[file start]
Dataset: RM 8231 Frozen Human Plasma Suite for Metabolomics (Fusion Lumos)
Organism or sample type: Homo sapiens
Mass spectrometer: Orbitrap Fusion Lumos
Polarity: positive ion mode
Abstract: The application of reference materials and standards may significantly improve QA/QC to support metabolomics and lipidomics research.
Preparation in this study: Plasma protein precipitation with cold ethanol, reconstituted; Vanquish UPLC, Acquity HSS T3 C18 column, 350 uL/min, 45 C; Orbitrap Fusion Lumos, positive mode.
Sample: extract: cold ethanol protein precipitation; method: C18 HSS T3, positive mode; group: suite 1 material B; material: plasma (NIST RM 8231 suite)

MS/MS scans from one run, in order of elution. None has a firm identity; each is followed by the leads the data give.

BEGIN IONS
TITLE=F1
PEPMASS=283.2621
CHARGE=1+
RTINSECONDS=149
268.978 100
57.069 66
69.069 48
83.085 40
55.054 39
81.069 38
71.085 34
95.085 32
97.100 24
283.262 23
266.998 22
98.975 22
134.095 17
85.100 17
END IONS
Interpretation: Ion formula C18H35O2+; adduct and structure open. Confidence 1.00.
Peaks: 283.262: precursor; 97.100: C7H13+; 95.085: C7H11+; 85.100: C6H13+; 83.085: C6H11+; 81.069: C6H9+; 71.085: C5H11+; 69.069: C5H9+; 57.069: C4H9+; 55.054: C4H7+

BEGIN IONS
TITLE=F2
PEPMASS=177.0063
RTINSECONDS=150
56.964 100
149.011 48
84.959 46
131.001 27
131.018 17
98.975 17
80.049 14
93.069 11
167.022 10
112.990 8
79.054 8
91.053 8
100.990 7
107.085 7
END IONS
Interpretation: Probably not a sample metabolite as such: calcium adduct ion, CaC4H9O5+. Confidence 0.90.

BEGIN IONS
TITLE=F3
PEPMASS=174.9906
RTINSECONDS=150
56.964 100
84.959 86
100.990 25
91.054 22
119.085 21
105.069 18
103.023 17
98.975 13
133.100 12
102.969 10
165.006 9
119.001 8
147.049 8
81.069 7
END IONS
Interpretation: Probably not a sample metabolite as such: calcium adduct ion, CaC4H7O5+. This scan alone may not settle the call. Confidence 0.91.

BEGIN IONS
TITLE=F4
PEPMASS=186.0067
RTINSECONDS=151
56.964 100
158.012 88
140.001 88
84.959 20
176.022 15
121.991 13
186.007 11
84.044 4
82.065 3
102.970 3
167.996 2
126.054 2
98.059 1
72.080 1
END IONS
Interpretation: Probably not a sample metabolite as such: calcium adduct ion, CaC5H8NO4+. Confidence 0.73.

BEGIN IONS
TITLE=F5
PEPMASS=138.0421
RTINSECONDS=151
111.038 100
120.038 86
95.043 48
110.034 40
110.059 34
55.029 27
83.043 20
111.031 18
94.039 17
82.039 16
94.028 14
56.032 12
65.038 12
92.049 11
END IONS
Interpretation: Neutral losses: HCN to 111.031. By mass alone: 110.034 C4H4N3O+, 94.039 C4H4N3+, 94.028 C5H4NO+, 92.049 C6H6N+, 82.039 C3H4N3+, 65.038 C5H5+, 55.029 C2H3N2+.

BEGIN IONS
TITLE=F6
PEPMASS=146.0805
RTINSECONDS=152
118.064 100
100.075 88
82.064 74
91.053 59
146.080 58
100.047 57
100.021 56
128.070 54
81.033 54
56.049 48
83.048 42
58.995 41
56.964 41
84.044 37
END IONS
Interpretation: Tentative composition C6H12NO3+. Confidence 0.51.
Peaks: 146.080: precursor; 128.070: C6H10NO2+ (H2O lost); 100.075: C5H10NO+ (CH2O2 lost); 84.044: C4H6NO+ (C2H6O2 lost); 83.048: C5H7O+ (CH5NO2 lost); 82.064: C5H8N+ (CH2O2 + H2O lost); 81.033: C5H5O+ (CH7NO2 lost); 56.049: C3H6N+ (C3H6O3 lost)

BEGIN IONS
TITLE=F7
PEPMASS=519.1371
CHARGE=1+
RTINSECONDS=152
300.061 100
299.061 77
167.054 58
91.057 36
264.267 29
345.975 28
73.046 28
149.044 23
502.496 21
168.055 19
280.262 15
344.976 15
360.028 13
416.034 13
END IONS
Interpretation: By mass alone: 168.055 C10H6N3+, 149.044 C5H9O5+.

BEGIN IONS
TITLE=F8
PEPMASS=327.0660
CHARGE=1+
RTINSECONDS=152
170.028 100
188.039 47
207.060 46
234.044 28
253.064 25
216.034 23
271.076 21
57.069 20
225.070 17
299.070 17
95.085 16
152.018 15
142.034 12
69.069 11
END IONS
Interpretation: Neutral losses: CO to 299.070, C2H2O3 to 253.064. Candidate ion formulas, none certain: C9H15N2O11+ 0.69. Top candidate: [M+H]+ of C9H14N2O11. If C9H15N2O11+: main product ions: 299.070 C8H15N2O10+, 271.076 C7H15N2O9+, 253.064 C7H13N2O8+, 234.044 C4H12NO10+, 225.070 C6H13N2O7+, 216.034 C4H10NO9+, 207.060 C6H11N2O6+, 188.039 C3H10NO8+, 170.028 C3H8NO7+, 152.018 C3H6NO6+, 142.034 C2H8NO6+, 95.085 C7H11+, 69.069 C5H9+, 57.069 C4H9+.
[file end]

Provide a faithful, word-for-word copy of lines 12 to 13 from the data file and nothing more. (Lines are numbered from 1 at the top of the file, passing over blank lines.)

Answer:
CHARGE=1+
RTINSECONDS=149